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Massachusetts voters support a number of policies to combat global warming, a MassINC poll finds, though it remains a second-tier issue in voters' minds, far behind the economy, education and health care.
Survey respondents were offered 12 different policy suggestions aimed at battling climate change, including stricter energy efficiency standards and improving the state's public transportation network, and majorities said they "strongly support" or "somewhat support" all 12 ideas.
Further, most in Massachusetts are amenable to opening their wallets some to fight global warming. Seventy-two percent of respondents said they are willing to pay an extra $5 a month on their utility bill if it meant that "greenhouse gases were significantly reduced."
Though released Wednesday, the live telephone survey of 1,004 registered Massachusetts voters was conducted in September — before the winter's record-breaking snowfall — by The MassINC Polling Group for the independent think tank MassINC. It has a margin of error of 3.1 percent.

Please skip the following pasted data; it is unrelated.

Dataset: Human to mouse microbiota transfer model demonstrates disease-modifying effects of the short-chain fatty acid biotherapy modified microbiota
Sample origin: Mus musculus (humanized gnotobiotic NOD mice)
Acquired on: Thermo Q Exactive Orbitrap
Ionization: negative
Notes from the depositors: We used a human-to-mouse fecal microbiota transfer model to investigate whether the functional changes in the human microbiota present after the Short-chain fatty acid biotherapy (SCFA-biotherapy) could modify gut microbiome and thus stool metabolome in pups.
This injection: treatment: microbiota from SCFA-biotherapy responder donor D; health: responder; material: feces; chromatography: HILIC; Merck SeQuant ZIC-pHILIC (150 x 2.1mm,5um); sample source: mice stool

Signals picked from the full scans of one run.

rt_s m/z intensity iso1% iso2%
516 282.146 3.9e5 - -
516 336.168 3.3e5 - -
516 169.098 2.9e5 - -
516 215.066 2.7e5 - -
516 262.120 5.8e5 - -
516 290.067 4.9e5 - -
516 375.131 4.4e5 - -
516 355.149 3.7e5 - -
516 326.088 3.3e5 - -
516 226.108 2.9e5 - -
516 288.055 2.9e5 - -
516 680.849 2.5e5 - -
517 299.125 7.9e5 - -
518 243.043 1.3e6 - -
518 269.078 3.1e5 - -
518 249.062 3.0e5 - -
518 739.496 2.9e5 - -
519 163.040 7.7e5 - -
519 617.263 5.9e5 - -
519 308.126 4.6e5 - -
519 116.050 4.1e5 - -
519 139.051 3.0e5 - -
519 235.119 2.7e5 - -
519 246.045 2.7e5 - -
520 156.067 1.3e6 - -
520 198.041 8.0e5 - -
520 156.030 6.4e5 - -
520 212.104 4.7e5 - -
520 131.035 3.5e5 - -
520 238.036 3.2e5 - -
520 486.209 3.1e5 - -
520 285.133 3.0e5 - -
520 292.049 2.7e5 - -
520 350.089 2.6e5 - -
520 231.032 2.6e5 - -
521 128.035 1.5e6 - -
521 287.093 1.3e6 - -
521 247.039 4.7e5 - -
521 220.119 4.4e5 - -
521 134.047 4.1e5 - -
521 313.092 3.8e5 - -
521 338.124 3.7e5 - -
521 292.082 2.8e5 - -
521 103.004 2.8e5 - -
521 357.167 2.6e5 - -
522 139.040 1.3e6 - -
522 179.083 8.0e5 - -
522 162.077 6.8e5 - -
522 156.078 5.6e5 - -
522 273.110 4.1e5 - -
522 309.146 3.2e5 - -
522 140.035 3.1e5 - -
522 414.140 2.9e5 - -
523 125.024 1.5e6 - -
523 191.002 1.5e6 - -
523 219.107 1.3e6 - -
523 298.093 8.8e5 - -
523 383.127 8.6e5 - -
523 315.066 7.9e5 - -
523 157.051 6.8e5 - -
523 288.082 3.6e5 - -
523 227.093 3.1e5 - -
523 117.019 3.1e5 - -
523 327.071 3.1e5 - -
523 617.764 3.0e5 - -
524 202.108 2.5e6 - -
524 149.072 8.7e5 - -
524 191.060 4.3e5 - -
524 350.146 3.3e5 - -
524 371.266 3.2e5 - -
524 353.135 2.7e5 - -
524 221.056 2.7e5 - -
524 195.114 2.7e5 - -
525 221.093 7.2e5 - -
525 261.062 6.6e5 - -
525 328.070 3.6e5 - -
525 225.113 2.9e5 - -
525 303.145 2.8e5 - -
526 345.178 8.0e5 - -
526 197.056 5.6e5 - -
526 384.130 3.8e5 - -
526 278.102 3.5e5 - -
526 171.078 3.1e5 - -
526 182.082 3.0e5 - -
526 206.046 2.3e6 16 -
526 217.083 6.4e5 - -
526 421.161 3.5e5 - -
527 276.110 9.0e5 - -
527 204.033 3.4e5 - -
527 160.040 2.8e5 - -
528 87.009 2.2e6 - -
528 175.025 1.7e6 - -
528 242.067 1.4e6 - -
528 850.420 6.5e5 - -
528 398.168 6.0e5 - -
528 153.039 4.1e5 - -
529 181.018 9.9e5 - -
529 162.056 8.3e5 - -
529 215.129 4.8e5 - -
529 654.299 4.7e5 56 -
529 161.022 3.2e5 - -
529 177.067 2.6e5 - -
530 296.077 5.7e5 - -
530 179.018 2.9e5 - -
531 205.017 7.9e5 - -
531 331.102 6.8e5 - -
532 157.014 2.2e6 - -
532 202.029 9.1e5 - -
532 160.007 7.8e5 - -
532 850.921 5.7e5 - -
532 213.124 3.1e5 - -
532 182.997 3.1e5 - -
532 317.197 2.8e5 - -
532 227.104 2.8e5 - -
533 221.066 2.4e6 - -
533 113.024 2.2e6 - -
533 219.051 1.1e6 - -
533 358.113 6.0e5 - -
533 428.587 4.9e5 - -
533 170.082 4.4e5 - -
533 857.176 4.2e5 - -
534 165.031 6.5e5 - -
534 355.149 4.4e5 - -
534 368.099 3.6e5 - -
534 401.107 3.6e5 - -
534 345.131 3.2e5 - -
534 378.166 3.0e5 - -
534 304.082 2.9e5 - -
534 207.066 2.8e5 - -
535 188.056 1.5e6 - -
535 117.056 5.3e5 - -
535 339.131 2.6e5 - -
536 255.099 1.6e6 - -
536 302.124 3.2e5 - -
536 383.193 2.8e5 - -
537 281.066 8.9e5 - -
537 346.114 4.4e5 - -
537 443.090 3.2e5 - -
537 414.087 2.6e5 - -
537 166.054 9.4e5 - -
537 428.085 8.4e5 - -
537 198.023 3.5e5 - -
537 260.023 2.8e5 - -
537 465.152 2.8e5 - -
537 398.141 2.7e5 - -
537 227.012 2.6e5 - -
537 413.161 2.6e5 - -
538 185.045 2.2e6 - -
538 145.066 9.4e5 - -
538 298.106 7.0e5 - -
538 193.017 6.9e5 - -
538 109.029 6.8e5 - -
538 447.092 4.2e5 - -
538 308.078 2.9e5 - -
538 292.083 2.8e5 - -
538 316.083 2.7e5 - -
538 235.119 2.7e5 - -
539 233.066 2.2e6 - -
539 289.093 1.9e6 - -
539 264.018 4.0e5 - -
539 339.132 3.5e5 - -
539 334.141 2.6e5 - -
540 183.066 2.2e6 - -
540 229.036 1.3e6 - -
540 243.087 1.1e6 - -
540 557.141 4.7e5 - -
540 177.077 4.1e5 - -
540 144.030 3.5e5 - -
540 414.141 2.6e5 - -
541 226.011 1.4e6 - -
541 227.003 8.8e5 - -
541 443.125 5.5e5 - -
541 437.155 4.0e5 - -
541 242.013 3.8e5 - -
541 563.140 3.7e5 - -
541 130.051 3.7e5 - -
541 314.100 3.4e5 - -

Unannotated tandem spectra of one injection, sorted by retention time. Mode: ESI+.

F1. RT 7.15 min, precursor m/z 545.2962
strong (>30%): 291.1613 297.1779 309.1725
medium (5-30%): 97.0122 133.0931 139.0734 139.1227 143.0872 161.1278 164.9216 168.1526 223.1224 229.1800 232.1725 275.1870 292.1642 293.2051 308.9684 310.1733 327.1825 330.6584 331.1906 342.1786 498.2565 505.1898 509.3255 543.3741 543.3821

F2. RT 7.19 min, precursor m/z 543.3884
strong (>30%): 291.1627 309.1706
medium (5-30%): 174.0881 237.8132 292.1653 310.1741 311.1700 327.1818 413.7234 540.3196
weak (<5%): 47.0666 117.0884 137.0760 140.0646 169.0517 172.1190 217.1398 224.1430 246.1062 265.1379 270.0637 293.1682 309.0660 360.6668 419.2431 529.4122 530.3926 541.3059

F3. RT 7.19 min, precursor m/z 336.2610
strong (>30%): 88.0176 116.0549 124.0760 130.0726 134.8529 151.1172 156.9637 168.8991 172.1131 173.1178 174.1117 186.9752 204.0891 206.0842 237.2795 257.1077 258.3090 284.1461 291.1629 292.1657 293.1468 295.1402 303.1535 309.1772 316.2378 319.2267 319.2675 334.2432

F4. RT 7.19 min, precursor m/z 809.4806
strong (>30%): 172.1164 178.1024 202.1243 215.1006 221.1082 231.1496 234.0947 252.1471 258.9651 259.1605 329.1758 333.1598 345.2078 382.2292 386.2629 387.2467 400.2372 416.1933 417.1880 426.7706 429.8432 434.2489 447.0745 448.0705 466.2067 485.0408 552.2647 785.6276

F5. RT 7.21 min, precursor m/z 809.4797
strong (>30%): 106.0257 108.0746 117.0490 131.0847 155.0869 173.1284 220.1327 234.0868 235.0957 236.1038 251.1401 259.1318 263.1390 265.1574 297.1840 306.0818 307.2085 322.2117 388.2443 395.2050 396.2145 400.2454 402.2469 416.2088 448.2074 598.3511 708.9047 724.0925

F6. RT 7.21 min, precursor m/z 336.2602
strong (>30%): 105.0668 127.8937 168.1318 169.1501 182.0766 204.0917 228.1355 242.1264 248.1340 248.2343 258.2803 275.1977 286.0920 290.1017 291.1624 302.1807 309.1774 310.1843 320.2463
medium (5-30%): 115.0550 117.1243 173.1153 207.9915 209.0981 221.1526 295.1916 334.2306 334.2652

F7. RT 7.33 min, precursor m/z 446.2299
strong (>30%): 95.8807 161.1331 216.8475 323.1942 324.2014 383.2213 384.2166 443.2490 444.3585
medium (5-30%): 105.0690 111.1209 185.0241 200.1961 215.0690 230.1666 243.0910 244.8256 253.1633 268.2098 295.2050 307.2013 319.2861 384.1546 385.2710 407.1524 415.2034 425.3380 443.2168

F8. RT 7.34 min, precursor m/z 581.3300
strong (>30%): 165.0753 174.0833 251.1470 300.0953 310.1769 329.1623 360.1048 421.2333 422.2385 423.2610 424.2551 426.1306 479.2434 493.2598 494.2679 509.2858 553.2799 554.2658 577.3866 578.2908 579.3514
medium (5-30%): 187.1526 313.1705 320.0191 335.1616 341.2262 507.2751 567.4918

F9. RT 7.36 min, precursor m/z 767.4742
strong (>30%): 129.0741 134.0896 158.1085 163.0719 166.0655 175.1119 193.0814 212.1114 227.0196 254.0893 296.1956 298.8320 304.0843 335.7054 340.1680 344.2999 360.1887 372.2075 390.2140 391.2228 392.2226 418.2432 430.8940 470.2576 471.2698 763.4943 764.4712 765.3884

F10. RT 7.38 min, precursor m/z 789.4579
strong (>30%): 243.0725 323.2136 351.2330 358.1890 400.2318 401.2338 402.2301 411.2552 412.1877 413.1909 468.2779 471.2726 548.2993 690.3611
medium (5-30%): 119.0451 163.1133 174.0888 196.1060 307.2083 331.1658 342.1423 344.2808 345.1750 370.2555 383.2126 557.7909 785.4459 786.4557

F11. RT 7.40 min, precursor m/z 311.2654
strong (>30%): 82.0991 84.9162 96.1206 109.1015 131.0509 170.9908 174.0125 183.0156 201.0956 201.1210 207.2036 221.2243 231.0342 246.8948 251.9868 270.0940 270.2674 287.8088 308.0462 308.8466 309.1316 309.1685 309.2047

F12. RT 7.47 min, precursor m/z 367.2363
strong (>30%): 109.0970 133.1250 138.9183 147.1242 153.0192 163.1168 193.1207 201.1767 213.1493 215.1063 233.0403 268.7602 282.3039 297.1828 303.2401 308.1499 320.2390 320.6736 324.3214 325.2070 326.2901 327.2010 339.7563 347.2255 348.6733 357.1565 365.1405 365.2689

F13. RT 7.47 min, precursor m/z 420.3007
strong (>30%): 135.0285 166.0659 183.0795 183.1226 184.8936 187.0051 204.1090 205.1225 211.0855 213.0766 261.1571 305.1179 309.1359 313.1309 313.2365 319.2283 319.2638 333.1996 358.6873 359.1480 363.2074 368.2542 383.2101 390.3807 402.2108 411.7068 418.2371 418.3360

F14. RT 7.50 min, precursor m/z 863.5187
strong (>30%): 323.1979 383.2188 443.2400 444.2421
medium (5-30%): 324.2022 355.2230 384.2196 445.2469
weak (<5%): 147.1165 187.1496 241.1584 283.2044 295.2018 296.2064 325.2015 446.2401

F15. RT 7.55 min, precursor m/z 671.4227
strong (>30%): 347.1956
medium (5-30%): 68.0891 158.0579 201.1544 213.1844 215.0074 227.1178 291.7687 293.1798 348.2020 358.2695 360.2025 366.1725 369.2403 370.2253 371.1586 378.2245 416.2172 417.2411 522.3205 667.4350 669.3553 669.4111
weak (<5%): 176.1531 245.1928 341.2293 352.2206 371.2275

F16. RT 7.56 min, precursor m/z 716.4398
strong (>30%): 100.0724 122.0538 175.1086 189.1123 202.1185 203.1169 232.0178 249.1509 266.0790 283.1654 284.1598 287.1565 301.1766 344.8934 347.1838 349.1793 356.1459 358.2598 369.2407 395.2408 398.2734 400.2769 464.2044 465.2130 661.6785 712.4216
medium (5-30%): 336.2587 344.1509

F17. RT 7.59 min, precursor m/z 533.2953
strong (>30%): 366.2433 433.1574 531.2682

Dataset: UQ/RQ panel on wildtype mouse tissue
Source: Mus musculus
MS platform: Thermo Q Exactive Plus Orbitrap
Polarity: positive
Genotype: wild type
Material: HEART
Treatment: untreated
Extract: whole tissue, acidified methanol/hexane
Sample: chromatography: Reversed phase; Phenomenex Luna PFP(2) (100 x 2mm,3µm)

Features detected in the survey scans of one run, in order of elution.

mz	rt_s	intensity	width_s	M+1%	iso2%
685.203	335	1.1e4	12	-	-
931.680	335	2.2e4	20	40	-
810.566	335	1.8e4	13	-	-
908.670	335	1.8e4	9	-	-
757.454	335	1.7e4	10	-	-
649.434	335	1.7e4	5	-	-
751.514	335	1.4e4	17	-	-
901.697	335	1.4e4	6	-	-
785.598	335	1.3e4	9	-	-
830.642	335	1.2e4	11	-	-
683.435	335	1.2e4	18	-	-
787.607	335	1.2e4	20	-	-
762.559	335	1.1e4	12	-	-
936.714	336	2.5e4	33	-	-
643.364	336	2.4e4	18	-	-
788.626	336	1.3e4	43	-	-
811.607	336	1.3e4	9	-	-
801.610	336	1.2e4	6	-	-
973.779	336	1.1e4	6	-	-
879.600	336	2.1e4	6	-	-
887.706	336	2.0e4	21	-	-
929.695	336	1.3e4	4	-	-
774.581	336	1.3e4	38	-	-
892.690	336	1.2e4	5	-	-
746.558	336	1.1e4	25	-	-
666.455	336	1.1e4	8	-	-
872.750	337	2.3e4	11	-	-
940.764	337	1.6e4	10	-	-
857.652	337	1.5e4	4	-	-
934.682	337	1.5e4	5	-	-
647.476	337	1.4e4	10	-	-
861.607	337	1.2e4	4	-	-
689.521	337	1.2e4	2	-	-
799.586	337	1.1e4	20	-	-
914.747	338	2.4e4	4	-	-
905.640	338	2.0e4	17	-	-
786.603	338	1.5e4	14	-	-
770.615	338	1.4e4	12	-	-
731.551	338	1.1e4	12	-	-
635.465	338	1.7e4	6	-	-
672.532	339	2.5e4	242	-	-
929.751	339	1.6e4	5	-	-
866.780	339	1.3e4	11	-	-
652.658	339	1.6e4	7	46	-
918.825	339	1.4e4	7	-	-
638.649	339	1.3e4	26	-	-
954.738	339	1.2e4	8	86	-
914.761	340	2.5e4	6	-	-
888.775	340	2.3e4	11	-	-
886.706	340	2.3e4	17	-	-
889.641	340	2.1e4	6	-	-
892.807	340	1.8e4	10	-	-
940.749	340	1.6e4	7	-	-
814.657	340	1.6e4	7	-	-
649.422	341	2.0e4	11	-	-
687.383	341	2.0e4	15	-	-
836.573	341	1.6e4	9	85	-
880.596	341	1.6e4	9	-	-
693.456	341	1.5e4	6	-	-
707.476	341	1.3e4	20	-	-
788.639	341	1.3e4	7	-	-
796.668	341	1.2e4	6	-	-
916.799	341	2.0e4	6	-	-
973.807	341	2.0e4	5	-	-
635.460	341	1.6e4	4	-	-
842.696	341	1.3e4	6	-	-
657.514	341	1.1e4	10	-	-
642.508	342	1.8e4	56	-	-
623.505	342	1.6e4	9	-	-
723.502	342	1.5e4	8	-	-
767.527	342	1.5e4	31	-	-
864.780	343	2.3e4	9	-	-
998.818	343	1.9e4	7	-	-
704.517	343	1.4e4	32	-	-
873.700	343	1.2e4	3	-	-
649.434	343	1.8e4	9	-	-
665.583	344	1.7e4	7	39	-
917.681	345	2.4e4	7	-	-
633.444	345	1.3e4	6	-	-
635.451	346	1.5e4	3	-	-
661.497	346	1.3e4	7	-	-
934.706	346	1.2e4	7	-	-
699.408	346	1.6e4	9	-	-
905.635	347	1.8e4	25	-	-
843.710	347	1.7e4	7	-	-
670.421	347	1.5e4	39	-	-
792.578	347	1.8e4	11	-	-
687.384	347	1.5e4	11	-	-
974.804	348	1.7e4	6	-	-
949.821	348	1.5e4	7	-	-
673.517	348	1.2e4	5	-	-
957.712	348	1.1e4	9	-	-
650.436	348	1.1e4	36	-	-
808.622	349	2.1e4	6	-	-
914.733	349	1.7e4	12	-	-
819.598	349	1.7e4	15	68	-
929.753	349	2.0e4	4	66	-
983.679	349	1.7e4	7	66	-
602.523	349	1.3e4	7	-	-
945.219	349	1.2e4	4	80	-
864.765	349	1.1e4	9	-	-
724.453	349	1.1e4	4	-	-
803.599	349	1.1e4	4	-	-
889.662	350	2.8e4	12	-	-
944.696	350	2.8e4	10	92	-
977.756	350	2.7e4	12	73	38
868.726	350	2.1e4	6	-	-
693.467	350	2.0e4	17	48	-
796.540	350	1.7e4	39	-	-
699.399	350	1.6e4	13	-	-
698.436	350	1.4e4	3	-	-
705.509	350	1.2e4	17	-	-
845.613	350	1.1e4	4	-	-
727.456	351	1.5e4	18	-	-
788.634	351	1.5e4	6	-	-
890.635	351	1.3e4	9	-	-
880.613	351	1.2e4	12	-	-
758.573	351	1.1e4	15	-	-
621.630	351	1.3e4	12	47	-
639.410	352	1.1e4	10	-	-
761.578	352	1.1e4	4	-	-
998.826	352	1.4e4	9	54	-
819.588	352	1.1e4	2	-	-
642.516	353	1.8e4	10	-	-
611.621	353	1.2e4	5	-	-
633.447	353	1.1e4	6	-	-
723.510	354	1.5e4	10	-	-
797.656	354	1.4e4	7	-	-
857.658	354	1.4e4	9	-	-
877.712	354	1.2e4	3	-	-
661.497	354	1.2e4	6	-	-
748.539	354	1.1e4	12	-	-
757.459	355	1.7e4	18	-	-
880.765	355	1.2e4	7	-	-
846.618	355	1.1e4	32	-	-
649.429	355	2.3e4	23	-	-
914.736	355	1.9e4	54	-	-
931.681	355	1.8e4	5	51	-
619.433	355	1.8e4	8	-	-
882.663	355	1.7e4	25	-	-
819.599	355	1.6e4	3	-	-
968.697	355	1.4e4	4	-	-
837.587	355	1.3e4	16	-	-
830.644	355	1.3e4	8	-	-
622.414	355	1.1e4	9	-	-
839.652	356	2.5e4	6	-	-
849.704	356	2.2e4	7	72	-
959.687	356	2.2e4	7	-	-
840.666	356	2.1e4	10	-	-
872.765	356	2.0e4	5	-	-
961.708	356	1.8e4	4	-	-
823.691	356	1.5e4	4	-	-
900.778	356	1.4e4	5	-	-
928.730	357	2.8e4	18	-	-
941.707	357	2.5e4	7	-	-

The share of voters who believe climate change should be a "high priority" for state government has risen in recent years, but it remains a second-tier issue for the public, lagging the economy, education and health care.
Forty-one percent of survey respondents said global warming should be a high priority for state government. That's up from 32 percent in 2011.
But in comparison, 83 percent of Massachusetts voters in the poll conducted in September said that jobs and the economy should be a high priority. A similar 83 percent of respondents said the same about education, and 77 percent said health care should be a high priority.
On the survey's main findings, that voters support efforts to combat global warming despite its status as a second-tier issue, Steve Koczela, president of The MassINC Polling Group, said in a release accompanying the survey that, “People are willing to pay for policies that attack the problem, even though it’s not top of mind for most."
Koczela added in the release: "There appears to be little to no political downside for leaders who want to take action on this issue, even including some fairly aggressive policy responses."
About two-thirds of respondents said they think climate change is real and at least partially man-made. And nearly three-quarters of respondents said Massachusetts is likely to experience more powerful storms, sea level rise and coastal flooding as a result of global warming.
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